Tracy Arm and Williams Cove

Aug 04, 2019 - National Geographic Sea Lion

As an primer to Southeast Alaska the day couldn’t have been more satisfying. Our introduction began with a 25-mile expedition into the Tracy Arm-Ford’s Terror Wilderness Area, carved out by the Sawyer Glacier over the course of several millennia. The active face of this tidewater glacier was just that, cracking and creaking, booming and bursting with regular calving events making for quite a show. Beside the sheer walls, mountain goats were seen foraging on the algae and kelp exposed at low tide.

In the afternoon we navigated back out of the fjord to a side arm called William’s Cove. Here the evergreen forests of Sitka spruce and western hemlock grow right down to the water’s edge. The bridge team had spotted a lone black bear further back at the water’s edge within the bay, which we were permitted to view for but a few moments before it slipped back into the dense forest. Landing then at the bay’s opposing shore, we set out on foot to hike into the temperate rainforest for the first time while other members of our expedition set out in kayaks to paddle in the serene waters of Southeast Alaska.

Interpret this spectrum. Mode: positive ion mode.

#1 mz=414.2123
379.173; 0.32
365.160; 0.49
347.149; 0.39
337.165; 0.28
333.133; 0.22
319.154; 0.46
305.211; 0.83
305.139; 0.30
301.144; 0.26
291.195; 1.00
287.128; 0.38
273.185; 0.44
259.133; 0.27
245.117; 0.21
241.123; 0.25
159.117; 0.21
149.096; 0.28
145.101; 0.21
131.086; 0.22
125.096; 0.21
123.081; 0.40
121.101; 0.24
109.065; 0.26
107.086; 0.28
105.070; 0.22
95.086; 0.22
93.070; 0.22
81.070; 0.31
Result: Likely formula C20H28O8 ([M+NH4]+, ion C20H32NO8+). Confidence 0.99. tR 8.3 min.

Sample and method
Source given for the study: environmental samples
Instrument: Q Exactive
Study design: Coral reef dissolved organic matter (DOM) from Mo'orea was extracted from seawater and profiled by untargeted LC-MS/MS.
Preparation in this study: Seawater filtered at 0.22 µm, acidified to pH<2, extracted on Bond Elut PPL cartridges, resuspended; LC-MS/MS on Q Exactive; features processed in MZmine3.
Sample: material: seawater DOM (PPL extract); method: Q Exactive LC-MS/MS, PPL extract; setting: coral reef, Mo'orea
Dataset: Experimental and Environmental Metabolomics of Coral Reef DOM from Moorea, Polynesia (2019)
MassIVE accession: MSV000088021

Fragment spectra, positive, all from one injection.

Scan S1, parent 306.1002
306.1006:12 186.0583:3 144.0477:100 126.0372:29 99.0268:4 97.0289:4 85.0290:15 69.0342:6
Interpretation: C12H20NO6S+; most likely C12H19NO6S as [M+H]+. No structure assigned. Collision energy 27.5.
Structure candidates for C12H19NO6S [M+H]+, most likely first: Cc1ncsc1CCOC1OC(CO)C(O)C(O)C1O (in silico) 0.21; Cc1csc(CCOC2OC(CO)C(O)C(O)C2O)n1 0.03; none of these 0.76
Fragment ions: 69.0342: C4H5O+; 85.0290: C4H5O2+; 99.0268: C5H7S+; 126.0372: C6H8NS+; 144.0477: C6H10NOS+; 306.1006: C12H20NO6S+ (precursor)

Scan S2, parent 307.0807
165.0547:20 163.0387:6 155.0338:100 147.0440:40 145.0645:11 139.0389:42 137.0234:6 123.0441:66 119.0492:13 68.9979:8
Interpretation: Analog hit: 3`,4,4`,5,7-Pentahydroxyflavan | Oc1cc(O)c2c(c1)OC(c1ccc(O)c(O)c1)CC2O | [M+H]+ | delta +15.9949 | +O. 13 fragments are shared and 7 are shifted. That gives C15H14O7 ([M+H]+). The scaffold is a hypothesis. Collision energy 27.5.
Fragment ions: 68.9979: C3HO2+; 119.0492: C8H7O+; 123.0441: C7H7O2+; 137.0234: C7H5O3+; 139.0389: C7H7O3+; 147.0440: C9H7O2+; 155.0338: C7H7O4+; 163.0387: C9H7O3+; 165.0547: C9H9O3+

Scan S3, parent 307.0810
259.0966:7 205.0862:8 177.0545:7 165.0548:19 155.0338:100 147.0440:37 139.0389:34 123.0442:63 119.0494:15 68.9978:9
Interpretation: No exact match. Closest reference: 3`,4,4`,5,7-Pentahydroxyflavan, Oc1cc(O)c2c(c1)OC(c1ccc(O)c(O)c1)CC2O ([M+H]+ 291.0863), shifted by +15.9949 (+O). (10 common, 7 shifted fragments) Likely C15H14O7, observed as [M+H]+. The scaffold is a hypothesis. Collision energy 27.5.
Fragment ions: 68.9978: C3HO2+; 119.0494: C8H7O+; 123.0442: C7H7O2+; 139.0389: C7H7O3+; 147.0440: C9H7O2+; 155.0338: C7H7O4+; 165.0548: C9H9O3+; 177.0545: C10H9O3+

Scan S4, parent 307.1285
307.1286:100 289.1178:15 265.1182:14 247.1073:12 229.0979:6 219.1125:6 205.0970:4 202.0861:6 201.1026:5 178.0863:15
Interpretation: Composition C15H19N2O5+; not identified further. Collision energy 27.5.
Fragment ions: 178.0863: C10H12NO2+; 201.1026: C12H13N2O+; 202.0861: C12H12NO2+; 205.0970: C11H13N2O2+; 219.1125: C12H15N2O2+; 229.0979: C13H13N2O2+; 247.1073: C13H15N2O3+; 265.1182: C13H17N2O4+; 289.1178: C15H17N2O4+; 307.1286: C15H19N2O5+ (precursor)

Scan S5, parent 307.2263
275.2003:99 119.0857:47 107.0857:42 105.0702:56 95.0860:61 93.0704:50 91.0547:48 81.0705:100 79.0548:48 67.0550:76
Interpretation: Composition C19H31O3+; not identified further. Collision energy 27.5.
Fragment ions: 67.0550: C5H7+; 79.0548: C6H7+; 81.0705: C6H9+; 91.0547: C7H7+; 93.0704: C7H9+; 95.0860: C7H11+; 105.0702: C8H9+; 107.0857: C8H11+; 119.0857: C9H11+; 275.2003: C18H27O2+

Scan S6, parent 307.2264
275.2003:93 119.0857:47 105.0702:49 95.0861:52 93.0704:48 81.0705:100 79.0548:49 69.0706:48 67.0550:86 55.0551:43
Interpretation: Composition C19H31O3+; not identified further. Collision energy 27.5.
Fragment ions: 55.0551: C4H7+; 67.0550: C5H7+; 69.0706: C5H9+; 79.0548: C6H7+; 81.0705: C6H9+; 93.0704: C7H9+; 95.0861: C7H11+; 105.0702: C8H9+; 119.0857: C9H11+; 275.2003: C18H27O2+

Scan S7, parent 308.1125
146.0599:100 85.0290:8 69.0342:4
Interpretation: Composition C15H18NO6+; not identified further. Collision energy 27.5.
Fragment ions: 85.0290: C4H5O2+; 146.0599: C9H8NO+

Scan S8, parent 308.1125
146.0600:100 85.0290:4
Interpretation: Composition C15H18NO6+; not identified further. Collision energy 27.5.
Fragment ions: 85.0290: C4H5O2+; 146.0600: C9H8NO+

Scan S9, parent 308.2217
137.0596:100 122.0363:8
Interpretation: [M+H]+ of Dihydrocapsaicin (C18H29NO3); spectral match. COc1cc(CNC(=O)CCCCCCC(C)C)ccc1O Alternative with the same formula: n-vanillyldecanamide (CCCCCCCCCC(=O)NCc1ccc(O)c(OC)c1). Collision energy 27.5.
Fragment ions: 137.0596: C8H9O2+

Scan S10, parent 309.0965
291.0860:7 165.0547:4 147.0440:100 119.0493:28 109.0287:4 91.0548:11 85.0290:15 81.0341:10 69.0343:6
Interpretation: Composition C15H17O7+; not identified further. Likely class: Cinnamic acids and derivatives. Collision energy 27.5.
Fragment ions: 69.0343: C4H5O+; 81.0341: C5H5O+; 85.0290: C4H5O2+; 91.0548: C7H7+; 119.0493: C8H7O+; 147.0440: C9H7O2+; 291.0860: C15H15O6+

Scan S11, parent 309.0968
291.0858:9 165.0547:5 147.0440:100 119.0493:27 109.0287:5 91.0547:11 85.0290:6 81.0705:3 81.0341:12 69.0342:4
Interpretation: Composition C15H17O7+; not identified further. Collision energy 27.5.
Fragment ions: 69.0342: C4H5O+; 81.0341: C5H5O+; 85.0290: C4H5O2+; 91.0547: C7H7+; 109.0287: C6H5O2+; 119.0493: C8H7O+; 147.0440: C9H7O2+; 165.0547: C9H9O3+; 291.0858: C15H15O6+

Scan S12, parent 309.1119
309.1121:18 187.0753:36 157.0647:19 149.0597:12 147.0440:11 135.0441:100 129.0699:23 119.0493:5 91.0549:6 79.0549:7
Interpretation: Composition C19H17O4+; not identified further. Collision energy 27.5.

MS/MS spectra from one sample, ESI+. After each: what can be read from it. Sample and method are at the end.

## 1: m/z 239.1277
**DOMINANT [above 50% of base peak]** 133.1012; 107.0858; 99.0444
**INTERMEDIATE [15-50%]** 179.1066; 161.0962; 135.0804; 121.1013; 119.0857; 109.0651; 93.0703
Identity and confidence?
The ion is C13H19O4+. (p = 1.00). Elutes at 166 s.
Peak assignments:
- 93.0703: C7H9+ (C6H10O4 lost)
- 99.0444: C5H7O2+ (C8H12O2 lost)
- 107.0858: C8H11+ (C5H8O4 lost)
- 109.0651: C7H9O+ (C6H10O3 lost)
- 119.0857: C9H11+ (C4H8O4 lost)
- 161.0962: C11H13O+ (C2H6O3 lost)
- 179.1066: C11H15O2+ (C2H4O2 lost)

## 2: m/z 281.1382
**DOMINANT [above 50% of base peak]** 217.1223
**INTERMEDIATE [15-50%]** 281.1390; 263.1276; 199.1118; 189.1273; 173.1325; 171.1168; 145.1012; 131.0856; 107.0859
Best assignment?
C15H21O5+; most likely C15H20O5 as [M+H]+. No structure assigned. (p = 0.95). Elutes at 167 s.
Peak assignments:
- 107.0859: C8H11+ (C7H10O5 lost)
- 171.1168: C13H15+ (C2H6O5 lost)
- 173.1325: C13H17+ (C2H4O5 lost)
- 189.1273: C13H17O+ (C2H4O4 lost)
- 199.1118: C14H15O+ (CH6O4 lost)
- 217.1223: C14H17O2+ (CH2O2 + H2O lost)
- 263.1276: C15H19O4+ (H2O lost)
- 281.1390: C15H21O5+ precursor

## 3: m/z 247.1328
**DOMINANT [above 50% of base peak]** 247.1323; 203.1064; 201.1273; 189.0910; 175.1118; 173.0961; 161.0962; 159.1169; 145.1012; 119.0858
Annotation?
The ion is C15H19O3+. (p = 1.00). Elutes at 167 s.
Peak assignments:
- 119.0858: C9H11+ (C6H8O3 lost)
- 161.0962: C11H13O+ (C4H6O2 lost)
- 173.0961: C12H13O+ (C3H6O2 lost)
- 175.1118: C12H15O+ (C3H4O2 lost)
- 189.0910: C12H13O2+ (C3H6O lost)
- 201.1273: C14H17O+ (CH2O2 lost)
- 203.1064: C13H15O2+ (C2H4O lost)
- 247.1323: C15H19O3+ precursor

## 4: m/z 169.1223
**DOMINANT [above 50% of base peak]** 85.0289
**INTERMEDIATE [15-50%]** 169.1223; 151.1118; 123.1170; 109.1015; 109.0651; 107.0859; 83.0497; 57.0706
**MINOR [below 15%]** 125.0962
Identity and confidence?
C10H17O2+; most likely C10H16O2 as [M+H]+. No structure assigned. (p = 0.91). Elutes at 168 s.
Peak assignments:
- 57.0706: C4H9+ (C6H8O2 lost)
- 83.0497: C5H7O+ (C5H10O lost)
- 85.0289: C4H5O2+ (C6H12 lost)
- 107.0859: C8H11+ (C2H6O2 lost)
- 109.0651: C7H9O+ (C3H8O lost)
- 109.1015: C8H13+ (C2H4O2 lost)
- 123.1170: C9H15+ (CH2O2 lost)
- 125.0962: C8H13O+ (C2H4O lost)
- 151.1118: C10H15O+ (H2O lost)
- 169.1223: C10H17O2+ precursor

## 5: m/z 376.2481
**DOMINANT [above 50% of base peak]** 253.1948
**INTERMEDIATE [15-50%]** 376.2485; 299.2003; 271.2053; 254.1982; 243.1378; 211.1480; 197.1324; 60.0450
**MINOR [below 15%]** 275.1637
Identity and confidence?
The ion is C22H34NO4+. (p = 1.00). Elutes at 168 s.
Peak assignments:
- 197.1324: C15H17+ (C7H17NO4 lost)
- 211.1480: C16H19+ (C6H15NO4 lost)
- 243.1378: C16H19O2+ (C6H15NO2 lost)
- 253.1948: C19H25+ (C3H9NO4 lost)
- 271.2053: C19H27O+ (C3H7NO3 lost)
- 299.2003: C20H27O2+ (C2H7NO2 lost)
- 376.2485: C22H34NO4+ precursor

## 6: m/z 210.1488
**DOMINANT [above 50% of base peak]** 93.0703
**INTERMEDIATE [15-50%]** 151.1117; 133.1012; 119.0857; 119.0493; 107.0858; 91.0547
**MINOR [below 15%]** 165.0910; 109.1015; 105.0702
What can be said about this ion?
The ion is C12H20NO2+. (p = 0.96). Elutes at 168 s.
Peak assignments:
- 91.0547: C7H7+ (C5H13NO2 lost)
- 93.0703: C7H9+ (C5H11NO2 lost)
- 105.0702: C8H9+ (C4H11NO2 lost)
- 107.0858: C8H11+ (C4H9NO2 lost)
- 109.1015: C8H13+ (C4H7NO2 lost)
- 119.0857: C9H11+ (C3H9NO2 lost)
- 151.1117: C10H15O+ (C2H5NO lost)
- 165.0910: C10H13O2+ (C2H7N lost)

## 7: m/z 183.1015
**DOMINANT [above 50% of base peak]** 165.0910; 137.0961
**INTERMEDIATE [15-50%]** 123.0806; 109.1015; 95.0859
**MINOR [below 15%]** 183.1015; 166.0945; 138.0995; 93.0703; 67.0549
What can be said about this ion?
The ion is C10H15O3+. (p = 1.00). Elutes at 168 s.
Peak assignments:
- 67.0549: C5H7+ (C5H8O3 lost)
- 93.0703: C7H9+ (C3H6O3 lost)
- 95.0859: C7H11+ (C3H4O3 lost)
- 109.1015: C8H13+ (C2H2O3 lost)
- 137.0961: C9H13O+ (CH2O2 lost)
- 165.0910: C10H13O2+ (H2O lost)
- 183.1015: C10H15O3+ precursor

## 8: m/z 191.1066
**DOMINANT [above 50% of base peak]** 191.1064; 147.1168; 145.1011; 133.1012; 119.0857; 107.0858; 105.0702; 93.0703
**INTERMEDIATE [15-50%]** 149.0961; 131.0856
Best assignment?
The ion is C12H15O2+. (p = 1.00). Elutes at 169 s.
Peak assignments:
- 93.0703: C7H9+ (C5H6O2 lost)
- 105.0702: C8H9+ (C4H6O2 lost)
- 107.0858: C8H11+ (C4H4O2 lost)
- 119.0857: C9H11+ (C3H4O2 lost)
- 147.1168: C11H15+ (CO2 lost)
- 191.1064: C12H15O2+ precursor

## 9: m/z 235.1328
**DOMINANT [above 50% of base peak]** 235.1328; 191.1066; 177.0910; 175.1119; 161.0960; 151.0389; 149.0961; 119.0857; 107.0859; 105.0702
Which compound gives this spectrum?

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About the Author

Doug Gualtieri


Doug Gualtieri has worked as a Naturalist interpretive guide for over 20 years, beginning his career in Denali National Park and Preserve at a remote wilderness lodge leading hikes and giving lectures on the ecology and wildlife of that region. Later he began leading Lindblad Expeditions land extensions to Denali in 2002 and has worked with Lindblad in some form or another ever since. With a background in Biology and a lifelong passion for the natural world Doug moved to Talkeetna, Alaska in 1999 from his home state of Michigan, and never looked back.

About the Videographer

Dave Katz

Video Chronicler

As a family growing up in the Finger Lakes region of New York, free time was spent in the outdoors. Dave’s mother, an earth science and biology teacher turned weekend hikes into informative lessons. The beautiful gorges, lakes and forests made a lasting impression.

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